From the New York Times: Twitter for Novelists

by | Jan 10, 2012

Although I had a Twitter account early in 2009, I didn’t really start using the service until the end of the year.

But when I started reading Tweets and interacting with people on the service, I had an immediate attraction to it, and the amazing ways people communicate in short bursts of text.

When Twitter became so popular that it could play a central role in political movements and help plan popular uprisings, it started to look like it might be around for quite a while.

Explaining it to others, I’ve often remarked it seems more like a utility—like your electric or gas service—than like software.

The big payoff for me was when Apple decided to treat it exactly like a utility by embedding Twitter’s functionality in their new iOS5 operating system for mobile devices including the iPhone, iPad and iPod touch.

Authors Are Catching On

As social media have matured authors have moved onto the social platforms in large numbers, and for many reasons. Some are pushed by their publishers, others really enjoy the opportunity to engage with readers outside the occasional bookstore signing.

One thing that’s bedeviled fiction writers who want to use Twitter is exactly what to do. It seems much easier for a nonfiction writer to Tweet about a subject and provide links to useful resources.

The best thing I’ve read on how fiction writers approach Twitter was a great article in this Sunday’s New York Times Book Review.

Author Anne Trubek—who does not list her Twitter handle (@atrubek) in the article—surveyed writers from Gary Shteyngart to Salman Rushdie to Margaret Atwood and many others.

Rather than me tell you about it, go read it here:

Why Authors Tweet

The authors span the continuum from those who don’t want to show a personal side on social media, to others who revel in it and who have accumulated large followings.

The Address of the Future?

More than any other form of social media today, I expect Twitter to be with us for a very long time. It’s a basic form of instant communication that can be used one-to-one, one-to-many, or even privately, and it’s the fastest way that any kind of event or content or thought can go viral.

Since I got started, I’ve published 8,373 messages on Twitter. Almost all of them are links to other people’s work that would be useful for anyone interested in the world of writing, design and book publishing.

If you do the same you may be as lucky as I am, to acquire 8,767 followers, to find 5,960 people to follow, and to make connections with an amazing group of individuals.

Twitter also is the second-largest source of traffic to my blog, sending thousands of readers here every month.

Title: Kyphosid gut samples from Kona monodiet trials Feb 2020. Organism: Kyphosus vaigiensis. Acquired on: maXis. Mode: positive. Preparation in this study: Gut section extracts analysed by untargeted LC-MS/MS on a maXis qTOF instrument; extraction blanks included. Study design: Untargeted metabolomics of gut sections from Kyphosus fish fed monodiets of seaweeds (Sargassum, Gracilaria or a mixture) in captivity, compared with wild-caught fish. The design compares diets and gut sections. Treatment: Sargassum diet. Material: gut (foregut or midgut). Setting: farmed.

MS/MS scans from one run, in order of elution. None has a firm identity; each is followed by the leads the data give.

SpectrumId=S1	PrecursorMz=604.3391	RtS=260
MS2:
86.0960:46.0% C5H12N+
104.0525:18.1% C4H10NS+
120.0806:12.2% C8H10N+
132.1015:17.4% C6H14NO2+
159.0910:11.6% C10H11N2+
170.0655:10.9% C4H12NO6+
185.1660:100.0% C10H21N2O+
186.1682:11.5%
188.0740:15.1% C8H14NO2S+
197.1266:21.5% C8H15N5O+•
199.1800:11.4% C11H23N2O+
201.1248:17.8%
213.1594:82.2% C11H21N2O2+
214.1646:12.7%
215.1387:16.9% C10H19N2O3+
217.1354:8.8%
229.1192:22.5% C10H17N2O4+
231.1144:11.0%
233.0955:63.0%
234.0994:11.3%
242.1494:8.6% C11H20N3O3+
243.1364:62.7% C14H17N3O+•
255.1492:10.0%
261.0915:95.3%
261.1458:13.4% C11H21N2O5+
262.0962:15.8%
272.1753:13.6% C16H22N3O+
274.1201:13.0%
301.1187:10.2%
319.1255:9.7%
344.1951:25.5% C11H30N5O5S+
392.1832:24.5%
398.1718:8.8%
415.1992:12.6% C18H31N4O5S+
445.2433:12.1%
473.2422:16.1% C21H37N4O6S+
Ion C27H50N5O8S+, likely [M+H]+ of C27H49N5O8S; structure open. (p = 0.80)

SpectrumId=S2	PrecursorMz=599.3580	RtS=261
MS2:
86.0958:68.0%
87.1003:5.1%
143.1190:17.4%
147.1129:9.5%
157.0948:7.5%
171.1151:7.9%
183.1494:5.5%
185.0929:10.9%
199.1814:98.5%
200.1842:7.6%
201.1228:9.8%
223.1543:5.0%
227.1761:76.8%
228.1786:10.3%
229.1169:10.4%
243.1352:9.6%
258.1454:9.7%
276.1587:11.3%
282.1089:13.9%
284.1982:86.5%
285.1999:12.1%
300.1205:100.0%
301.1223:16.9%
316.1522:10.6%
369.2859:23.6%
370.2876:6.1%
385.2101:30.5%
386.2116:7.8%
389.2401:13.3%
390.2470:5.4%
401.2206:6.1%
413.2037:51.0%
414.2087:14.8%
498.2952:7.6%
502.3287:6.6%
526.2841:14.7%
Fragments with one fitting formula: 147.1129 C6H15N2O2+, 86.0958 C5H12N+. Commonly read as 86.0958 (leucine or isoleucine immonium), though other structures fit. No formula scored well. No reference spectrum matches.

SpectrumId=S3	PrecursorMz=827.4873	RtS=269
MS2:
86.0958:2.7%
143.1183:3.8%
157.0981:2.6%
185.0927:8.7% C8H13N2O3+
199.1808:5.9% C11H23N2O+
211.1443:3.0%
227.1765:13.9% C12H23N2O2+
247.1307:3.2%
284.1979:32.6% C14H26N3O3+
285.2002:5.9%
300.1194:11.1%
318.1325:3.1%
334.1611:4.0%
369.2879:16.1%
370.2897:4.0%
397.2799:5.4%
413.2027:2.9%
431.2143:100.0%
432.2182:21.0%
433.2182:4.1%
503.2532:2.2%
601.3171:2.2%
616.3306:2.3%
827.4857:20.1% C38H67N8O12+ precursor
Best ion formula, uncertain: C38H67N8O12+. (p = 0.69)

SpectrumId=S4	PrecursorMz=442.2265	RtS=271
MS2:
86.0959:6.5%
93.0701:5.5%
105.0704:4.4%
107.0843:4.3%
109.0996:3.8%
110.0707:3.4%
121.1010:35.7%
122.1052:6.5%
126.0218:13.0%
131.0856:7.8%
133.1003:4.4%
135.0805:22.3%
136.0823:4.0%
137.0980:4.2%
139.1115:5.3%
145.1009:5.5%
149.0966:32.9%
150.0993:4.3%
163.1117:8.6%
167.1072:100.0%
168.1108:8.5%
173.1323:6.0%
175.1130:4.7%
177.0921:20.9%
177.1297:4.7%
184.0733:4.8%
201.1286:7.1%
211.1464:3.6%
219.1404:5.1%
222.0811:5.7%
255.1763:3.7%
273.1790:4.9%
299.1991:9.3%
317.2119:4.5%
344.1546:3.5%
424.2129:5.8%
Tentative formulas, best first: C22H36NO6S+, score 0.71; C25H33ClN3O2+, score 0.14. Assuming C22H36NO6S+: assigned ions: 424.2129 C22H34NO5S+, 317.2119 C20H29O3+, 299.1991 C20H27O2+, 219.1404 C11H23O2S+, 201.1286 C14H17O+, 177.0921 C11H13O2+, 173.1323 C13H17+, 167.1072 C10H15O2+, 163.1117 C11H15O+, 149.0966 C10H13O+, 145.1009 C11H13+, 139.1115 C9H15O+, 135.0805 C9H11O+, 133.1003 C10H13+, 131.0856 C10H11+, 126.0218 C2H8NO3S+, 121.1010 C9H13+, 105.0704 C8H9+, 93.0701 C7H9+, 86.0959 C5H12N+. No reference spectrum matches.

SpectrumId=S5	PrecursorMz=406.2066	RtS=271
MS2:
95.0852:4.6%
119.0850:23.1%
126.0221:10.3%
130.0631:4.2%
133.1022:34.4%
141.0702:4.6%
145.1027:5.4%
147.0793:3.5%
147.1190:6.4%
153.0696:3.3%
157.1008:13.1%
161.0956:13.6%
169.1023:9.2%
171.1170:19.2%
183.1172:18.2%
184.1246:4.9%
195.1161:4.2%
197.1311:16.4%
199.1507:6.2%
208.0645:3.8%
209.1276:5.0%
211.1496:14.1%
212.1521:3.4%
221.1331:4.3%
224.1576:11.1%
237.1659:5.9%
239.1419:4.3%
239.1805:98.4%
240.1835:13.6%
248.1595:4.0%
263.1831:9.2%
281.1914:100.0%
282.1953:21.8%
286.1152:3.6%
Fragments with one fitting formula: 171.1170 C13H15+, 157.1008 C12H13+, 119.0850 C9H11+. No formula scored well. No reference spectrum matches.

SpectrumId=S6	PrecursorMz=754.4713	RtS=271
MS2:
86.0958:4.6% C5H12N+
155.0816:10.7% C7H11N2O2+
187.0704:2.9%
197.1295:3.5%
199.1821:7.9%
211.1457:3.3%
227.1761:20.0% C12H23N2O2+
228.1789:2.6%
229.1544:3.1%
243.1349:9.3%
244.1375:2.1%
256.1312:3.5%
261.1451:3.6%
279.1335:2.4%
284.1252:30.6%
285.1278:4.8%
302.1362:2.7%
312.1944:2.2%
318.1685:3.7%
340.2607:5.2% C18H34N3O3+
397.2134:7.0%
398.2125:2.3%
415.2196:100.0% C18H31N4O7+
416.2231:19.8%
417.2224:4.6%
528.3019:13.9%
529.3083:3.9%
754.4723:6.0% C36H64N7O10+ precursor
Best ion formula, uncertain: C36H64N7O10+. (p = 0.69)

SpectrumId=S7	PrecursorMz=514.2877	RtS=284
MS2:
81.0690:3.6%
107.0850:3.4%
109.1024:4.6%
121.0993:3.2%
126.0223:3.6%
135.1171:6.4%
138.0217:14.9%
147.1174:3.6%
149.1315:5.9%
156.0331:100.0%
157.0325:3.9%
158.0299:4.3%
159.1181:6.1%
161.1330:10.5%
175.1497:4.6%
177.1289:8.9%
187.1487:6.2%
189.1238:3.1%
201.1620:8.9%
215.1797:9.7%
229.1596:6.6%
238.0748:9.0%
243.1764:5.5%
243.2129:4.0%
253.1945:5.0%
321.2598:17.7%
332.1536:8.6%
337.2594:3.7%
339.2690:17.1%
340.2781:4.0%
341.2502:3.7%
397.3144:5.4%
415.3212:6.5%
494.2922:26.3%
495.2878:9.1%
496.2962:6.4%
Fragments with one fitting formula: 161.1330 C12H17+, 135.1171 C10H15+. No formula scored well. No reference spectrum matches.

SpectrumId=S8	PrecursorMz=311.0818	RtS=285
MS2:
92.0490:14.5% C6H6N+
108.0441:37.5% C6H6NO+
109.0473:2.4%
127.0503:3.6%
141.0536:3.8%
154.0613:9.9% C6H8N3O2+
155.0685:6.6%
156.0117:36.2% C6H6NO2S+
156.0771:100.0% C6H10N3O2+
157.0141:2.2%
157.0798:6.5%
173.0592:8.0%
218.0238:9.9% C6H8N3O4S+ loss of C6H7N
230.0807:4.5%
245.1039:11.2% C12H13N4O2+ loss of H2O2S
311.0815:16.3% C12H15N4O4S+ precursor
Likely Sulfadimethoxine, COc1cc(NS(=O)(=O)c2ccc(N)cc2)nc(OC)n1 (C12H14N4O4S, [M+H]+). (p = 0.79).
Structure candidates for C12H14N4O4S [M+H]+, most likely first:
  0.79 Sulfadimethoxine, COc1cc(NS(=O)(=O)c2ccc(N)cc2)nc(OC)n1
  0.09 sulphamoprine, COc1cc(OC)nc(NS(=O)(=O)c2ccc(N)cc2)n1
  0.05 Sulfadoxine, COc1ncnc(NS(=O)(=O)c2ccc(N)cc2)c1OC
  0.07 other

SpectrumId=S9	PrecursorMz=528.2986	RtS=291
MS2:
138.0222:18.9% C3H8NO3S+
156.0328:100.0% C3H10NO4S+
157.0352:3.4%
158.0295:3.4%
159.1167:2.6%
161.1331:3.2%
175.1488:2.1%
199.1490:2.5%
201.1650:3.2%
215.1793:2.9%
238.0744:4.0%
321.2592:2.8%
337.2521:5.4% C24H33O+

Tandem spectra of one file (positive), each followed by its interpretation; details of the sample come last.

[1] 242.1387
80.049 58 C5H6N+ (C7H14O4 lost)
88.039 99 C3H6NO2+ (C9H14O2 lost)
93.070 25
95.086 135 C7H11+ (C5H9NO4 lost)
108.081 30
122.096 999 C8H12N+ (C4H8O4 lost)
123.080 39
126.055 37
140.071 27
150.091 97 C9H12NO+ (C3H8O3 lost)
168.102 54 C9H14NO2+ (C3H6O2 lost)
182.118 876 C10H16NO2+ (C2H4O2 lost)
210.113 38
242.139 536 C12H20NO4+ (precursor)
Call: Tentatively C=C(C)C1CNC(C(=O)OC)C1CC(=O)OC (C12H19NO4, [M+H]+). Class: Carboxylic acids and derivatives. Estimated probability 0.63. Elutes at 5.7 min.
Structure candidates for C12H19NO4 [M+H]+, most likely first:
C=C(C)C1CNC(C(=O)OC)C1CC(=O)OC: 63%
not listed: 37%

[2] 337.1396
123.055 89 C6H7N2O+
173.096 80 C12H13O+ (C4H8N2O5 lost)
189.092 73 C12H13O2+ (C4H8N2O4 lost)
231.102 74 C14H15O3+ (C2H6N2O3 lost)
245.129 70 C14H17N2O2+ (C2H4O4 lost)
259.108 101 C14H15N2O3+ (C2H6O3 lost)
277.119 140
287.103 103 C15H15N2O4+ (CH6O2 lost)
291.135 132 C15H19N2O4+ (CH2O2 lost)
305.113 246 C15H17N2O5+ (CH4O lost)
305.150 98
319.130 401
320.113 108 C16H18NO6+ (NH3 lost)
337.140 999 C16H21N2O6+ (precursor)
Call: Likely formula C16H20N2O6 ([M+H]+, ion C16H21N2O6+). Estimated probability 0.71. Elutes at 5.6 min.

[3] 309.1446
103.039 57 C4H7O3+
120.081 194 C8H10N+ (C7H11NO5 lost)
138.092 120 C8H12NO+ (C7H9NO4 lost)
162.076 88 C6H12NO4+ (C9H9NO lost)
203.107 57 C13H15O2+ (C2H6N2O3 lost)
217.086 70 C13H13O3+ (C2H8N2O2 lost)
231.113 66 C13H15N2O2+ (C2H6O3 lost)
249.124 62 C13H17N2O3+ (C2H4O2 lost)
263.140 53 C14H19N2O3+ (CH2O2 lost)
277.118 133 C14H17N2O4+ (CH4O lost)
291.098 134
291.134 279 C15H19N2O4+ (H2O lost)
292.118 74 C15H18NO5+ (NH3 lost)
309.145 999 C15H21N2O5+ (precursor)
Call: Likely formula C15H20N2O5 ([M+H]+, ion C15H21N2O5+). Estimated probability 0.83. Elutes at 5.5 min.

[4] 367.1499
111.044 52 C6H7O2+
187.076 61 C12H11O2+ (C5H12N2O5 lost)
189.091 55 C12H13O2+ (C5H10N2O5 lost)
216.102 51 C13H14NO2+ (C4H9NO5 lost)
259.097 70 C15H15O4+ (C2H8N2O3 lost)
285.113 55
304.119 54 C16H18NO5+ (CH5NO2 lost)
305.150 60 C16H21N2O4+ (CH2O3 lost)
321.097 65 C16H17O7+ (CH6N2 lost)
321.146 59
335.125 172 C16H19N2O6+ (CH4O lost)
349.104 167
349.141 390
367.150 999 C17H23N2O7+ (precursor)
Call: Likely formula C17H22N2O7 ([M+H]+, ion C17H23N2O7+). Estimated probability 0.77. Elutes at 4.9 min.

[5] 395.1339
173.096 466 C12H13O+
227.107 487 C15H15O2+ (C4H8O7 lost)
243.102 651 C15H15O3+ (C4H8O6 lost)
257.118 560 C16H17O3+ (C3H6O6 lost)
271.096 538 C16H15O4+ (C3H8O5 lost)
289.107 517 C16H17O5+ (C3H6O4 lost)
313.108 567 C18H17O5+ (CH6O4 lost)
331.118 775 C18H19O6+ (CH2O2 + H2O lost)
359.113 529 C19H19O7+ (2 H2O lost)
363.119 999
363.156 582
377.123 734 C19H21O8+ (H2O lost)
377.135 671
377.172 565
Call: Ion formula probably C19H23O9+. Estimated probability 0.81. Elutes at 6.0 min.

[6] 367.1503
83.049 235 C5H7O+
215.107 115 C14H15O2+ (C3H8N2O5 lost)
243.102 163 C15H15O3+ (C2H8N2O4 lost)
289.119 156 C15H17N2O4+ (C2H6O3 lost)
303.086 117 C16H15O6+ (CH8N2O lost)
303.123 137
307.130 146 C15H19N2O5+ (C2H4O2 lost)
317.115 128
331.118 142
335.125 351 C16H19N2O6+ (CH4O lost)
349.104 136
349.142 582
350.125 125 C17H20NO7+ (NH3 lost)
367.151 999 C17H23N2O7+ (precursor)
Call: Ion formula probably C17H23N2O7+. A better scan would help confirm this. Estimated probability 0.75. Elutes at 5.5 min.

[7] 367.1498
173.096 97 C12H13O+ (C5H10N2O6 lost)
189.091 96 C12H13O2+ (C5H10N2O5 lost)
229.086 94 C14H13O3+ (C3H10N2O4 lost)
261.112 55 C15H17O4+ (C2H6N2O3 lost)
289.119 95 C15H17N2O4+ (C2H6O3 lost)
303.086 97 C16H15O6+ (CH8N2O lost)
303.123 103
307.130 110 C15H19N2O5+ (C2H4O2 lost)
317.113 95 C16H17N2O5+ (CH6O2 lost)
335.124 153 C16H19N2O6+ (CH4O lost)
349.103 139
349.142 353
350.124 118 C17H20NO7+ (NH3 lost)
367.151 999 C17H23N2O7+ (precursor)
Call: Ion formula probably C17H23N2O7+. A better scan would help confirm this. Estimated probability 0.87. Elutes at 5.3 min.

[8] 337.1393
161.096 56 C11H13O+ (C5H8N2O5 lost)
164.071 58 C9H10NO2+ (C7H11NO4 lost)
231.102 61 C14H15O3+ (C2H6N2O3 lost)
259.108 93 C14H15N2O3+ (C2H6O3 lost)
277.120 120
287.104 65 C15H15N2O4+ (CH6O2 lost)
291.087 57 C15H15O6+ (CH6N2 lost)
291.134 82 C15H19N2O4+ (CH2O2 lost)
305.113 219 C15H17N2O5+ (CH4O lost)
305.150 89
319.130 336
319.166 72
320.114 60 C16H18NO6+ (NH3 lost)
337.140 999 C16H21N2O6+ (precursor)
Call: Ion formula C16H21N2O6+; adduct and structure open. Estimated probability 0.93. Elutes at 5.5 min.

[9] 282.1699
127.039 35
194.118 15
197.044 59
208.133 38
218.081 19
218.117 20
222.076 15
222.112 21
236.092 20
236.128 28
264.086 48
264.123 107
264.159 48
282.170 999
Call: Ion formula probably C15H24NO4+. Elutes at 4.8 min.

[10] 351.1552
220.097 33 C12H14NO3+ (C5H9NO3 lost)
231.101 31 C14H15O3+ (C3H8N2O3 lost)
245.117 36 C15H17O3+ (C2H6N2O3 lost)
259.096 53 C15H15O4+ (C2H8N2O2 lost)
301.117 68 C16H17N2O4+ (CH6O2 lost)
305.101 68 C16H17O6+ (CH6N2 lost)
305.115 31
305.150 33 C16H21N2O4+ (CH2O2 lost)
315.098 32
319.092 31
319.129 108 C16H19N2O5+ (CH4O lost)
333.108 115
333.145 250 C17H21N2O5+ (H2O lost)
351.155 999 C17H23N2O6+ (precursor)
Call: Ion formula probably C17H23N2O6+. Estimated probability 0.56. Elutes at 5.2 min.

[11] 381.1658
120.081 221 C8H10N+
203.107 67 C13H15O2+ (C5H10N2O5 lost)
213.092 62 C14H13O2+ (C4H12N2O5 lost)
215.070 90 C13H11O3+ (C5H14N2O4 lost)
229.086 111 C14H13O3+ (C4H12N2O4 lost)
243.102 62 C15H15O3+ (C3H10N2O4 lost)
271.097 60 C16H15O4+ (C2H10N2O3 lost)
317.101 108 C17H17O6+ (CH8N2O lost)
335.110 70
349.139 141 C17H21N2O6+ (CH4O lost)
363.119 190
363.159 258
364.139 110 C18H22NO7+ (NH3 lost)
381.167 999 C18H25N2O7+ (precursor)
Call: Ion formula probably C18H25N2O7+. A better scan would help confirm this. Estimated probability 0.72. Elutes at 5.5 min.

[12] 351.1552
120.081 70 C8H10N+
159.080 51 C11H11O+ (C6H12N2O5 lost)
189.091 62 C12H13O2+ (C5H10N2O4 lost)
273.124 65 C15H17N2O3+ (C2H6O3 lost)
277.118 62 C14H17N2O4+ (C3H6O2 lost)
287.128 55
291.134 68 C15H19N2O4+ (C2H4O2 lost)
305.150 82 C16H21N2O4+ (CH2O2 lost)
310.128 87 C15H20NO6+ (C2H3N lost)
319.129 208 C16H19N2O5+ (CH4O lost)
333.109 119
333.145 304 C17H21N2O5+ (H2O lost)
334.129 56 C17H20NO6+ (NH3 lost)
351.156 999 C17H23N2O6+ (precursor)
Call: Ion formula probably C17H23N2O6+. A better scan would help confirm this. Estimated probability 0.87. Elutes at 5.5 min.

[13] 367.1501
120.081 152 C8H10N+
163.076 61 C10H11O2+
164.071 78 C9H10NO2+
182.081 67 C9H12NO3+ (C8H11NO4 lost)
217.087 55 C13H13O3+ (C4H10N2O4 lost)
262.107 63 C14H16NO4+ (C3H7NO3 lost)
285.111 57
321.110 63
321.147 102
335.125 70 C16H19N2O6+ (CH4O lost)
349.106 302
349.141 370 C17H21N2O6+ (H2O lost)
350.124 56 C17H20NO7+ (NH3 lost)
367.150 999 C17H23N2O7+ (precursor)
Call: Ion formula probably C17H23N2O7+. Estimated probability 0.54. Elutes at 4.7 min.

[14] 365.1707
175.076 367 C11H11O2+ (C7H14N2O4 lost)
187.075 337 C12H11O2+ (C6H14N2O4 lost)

Pretty soon we may be able to do away with a lot of the virtual addresses that now festoon our online personalities. I must have at least 10 email addresses myself. Who needs it?

Someday we’ll just have our “@” address: @JFBookman is mine. What’s yours? Want to connect? Click this button:

Click to join me on Twitter

Click to join me on Twitter

Twitter button: https://www.yootheme.com/icons/freebies

tbd advanced publishing starter kit

20 Comments

  1. Matt Tomerlin

    Twitter has been an invaluable source of new readership for me, but I think it’s important to not just use it for self promotion, but to have fun with it and engage followers. It can get annoying when an author spams promos and review blurbs for his/her books over and over. Twitter is a more open, casual environment.

    In my opinion, Facebook has become far less useful now that they’ve limited the amount of people who can actually see your posts. Roughly one third of fans who have liked my page will see anything I post, unless I “boost” each post with money.

    @MattTomerlin

    Reply
  2. Peter Noah Thomas

    This is very helpful. I am just getting into twitter. I follow several people in the industry like Joel, and I have been getting a lot of value out of the tweets and links I read each day. Now I need to start participating more. I will get there. :)

    Reply
  3. Randall St. Germain

    I started on twitter in June of 2010. At the time, I was very reluctant because I didn’t understand it very much. I thought my book would be released during the summer and Twitter would help me get the word out, and connect with others. As it turned out, my book took longer than I had thought and wasn’t released until later in 2010. By then, I had over 1000 followers. Anyway, I’m still learning, but it’s helping me get the word out both on my book and my blog. Plus there is so much useful info (as well as a lot of crap). I haven’t used Google+ yet but that’s another option. My problem right now is that there’s so little time and just blogging is taking up enough of it. Joel, I do enjoy your tweets and your blog posts. Keep up the good work.

    Reply
  4. Thomas Burchfield

    Thanks as always, Joel: I also think it’s a matter of author taste and temperament. I don’t use Twitter much–once a week at most–as I find its stream hard to stay with, as it becomes a blur. I almost dropped out shortly after I first signed on but stuck with it because author Peter Straub started to follow me–and he was my first! It was fun like trading quips on a Saturday night at the neighborhood bar, but I found I had to keep on it all the time and if I waited too long to respond to anything well . . . I ‘d waited too long. The parade had gone by. I don’t get too many readers from there either (most seem to come from Google). I’ve found Facebook more compatible for my needs. I’ll be writing more about this later on my own page. Cheers!